in

Truecaller’s Guardians app fixes flaw, which allowed hackers to track anyone’s location


Truecaller recently launched the Guardians app, a safety tool that lets users permanently share their location in real-time, or live-location to their selected contacts. The app is meant to help users with security so that those they trust have their whereabouts at any given point in time.

However, a recent report by PingSafe suggested that an attacker could use Truecaller’s Guardians app to track someone’s live location, along with other details like the profile picture, date of birth and emergency contacts. The report states that the vulnerability existed in the “Log in with Truecaller” option in the Guardian’s application. Truecaller has fixed the issue, adds the report.

“By Intercepting the Login API request, the attacker could have changed the “number” parameter to victim’s number keeping all other parameter’s value to their and forwarding the API request. The API responded with a valid access token of the victim in response headers,” the report shared.

When the attack was executed correctly, the attacker would be logged into the victim’s account and would have access to all of the victim’s information. The attacker could then add more “trusted” members into the account, who would now have access to the victim’s location, alongside other contacts that the victim actually selected.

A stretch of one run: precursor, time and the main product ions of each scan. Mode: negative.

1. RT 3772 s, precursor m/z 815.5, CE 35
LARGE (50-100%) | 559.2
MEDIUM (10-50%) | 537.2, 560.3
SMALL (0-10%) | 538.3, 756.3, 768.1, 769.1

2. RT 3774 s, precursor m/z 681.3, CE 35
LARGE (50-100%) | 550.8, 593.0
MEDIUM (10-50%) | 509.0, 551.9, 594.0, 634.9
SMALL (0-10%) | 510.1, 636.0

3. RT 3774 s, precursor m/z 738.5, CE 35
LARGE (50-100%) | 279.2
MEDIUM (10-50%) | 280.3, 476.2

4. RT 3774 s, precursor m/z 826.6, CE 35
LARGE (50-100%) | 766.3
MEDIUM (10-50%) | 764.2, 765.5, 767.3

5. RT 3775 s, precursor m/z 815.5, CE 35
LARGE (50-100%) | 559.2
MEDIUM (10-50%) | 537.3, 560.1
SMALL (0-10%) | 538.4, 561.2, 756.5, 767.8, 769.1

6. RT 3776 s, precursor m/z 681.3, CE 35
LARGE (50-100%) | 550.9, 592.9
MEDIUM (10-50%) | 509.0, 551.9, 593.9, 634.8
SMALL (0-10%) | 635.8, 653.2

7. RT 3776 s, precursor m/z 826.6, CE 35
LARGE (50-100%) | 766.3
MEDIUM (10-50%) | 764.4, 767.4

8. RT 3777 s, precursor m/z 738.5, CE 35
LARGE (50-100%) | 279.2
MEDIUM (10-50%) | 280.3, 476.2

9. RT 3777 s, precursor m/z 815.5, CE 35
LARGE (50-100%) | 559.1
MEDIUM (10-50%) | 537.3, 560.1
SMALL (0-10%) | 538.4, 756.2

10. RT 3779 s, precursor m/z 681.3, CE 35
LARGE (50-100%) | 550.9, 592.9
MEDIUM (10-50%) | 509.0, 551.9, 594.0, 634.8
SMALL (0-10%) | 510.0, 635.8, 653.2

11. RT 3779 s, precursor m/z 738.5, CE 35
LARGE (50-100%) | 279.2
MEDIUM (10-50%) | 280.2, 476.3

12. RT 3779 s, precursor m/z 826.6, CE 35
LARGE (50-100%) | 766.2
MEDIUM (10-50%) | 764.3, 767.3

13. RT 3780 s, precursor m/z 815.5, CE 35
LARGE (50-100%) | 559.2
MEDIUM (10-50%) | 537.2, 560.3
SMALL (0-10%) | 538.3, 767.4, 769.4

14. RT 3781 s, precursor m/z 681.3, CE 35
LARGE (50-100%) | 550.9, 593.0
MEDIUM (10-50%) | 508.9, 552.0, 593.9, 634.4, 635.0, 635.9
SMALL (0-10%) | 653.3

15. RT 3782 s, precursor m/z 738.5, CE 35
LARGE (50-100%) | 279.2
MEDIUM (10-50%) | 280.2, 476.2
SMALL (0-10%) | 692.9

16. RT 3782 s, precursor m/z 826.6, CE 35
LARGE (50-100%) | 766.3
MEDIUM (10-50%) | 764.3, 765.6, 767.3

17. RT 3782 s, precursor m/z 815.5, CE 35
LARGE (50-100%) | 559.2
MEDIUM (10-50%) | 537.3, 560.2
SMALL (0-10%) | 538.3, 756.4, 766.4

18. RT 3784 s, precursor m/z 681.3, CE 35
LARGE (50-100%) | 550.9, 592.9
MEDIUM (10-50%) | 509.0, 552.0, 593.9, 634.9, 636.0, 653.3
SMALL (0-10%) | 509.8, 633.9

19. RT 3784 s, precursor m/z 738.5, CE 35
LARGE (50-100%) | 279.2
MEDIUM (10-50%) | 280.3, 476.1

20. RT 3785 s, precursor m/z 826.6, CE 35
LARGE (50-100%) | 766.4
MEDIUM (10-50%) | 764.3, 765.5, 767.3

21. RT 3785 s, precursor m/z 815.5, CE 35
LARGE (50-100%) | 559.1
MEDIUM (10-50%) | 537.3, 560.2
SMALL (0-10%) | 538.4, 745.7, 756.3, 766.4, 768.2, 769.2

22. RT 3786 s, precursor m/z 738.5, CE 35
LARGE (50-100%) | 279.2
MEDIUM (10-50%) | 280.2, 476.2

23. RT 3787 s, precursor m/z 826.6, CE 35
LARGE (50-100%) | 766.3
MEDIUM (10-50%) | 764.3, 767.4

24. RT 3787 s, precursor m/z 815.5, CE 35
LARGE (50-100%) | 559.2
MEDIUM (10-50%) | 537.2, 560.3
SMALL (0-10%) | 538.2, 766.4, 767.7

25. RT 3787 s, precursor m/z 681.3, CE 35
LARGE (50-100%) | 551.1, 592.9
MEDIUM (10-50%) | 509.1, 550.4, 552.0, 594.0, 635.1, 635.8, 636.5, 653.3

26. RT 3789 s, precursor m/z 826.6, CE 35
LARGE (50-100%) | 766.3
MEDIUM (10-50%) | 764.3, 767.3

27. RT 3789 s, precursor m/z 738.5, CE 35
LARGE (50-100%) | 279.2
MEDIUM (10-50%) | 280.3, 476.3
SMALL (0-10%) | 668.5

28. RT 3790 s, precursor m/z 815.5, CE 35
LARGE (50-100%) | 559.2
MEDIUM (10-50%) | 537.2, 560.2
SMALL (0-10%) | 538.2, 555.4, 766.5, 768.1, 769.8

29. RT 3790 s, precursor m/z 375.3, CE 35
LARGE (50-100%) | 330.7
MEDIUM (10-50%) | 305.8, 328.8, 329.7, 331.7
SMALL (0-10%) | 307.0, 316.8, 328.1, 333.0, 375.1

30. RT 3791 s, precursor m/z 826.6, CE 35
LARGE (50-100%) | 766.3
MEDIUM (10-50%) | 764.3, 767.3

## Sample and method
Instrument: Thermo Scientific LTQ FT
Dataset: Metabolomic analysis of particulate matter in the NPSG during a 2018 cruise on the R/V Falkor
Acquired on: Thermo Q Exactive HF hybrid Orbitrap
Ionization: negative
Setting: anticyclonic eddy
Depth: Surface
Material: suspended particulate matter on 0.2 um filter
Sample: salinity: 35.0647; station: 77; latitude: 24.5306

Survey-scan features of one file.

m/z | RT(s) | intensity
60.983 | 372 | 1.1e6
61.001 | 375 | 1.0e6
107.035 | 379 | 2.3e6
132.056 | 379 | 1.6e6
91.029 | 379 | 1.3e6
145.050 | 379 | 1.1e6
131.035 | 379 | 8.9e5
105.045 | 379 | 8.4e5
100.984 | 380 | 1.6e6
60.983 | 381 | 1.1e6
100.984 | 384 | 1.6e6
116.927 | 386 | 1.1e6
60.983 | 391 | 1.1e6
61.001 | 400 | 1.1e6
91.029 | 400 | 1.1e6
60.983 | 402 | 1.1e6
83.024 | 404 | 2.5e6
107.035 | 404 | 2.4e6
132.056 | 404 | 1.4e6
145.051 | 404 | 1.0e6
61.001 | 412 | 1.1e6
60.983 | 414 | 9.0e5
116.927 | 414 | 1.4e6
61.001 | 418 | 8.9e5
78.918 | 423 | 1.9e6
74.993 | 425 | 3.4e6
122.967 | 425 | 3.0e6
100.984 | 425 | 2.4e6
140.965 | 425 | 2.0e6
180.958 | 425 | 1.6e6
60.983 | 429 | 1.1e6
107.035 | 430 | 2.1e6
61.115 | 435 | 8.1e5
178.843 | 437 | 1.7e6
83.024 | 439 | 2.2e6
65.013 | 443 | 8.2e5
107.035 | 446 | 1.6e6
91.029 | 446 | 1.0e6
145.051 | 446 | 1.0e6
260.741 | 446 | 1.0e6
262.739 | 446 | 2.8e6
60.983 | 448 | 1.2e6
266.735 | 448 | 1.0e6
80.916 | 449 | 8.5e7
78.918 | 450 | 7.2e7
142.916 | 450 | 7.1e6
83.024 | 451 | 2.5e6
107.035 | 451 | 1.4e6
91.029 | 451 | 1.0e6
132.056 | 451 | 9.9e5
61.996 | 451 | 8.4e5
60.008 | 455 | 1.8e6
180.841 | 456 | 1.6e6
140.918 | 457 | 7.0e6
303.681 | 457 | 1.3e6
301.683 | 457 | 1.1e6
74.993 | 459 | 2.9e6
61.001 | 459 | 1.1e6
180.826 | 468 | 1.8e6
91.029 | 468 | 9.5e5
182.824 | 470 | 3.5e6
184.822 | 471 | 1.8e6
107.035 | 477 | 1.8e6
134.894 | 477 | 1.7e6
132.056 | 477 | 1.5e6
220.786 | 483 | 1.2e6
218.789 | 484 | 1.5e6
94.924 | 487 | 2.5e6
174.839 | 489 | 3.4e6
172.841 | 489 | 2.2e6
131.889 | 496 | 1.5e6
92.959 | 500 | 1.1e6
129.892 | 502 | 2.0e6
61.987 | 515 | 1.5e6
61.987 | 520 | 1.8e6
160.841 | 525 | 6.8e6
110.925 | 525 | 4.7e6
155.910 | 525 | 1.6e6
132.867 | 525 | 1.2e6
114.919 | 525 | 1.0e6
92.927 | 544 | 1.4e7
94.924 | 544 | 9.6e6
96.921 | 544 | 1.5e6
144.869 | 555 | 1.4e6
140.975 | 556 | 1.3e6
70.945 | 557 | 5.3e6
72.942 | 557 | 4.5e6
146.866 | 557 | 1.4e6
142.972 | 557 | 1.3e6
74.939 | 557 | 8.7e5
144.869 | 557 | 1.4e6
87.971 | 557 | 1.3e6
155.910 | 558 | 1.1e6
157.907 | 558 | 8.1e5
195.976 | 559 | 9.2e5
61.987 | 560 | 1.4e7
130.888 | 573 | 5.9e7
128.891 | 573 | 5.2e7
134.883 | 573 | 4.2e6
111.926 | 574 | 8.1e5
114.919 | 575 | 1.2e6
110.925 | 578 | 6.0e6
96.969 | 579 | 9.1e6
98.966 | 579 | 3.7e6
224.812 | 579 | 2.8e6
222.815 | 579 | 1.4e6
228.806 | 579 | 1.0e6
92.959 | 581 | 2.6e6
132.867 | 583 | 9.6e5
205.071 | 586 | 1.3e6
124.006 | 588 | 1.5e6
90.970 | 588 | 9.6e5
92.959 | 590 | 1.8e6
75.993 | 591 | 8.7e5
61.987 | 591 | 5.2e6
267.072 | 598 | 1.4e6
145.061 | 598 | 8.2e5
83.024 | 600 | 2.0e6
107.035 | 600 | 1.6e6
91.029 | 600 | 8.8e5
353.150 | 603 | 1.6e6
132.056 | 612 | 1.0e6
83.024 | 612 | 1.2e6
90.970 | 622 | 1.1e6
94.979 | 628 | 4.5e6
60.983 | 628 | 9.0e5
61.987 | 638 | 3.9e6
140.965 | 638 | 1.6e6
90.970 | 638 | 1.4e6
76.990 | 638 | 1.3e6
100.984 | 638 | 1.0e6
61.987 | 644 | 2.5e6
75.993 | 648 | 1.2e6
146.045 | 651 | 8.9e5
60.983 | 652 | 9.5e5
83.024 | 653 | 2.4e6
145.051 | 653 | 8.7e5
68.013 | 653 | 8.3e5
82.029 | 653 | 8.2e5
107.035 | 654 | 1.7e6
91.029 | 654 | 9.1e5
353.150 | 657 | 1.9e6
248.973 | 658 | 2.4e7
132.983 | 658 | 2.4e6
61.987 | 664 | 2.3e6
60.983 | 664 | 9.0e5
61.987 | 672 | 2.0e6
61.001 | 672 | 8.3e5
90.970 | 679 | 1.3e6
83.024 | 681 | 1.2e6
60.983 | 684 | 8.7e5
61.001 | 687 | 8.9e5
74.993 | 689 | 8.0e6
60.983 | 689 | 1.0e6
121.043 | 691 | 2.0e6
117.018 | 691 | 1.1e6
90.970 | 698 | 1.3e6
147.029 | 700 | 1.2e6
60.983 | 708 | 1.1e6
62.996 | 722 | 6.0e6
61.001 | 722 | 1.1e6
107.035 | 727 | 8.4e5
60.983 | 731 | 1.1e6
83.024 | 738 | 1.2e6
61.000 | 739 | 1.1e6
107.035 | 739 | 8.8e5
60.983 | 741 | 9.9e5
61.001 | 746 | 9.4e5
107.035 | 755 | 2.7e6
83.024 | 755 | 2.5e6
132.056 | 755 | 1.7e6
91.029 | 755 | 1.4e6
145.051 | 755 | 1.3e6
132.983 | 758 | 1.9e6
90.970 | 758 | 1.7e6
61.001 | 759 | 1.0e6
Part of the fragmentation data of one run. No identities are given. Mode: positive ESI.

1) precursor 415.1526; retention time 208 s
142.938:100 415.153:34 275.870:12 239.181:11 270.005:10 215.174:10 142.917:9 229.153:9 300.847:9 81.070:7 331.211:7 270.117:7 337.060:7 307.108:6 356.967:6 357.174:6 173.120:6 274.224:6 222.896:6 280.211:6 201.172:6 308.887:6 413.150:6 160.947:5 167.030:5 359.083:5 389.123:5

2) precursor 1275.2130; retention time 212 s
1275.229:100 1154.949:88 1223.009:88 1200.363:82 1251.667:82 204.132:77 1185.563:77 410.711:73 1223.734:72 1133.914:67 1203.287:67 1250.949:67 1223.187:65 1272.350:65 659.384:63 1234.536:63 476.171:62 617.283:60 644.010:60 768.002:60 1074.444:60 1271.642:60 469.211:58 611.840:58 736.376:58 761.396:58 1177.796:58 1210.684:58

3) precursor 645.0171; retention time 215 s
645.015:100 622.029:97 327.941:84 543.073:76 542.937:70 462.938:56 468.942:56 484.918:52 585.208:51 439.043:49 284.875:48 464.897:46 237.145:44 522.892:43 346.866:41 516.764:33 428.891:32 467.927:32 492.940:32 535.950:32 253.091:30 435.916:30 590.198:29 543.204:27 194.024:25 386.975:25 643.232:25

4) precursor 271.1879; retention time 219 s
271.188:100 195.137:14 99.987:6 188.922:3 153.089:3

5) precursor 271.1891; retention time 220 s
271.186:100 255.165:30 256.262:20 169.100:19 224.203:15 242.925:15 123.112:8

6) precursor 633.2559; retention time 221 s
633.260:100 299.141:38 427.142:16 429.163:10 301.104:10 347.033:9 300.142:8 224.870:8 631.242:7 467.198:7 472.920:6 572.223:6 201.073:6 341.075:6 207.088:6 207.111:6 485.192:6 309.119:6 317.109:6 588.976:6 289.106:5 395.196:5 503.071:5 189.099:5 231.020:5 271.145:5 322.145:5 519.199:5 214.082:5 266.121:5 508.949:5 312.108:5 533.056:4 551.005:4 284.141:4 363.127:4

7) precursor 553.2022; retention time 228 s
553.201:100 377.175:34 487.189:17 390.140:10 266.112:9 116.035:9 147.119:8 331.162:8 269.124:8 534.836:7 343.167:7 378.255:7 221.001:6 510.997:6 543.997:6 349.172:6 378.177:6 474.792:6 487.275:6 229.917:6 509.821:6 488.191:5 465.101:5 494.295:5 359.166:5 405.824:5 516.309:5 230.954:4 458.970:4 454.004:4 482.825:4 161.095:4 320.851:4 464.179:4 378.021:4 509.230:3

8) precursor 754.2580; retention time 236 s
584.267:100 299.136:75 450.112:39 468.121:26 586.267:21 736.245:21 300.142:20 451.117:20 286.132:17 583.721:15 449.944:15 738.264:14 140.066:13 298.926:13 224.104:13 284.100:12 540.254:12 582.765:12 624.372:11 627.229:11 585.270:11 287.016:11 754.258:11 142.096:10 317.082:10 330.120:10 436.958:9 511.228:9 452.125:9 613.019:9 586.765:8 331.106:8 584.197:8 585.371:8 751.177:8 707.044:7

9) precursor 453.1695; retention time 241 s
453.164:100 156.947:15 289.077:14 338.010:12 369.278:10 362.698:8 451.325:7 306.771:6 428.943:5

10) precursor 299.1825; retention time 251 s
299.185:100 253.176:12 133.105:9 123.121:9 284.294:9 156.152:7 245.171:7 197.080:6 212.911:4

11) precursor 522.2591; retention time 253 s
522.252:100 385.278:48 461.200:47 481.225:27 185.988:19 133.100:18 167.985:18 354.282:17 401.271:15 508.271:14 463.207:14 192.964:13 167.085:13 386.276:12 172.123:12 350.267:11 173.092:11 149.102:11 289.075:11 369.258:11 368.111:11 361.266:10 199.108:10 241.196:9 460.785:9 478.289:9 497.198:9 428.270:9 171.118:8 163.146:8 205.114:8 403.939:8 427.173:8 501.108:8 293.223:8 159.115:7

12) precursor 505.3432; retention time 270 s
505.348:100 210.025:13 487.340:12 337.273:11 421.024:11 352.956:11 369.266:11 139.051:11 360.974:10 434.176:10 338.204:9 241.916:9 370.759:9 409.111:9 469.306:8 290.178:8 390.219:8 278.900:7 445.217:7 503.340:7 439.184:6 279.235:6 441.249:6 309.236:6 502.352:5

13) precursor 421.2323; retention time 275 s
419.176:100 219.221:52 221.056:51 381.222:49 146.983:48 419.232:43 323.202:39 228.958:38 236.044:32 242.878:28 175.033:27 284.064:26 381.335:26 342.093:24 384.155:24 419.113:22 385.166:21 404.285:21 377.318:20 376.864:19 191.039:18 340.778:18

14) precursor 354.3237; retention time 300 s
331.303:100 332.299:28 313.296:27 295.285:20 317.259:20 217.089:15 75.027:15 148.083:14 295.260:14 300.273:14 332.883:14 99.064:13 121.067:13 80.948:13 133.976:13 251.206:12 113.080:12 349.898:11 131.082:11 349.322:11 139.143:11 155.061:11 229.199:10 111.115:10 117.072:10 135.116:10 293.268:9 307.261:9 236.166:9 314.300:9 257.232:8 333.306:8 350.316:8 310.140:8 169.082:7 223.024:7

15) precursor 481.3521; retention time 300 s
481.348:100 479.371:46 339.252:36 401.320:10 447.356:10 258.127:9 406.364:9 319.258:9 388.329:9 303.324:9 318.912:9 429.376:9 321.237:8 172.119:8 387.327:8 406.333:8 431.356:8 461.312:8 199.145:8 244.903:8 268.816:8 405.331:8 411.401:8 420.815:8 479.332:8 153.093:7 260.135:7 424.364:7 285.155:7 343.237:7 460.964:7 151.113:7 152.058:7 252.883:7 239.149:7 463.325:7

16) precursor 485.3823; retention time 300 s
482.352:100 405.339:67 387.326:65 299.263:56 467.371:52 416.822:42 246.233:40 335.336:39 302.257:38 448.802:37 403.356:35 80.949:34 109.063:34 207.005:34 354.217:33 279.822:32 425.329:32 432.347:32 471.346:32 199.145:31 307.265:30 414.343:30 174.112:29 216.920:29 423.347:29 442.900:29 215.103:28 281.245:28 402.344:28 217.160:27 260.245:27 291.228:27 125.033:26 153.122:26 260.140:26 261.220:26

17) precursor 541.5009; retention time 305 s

Truecaller has fixed the vulnerability

The report adds that the issue was reported to Truecaller on March 4, and the company acknowledged the flaw on the same day. By March 6, the Truecaller team had fixed the issue and this attacking method should now no longer work.

“Companies tend to miss out on such fundamental issues even after rigorous security assessments. The repercussions of such problems are enormous and impact customers’ privacy and lead to companies’ revenue losses,” adds the report.



Source link

Excitel offers free access to streaming platforms with its broadband plan

Insights on how night shift work increases cancer risk — ScienceDaily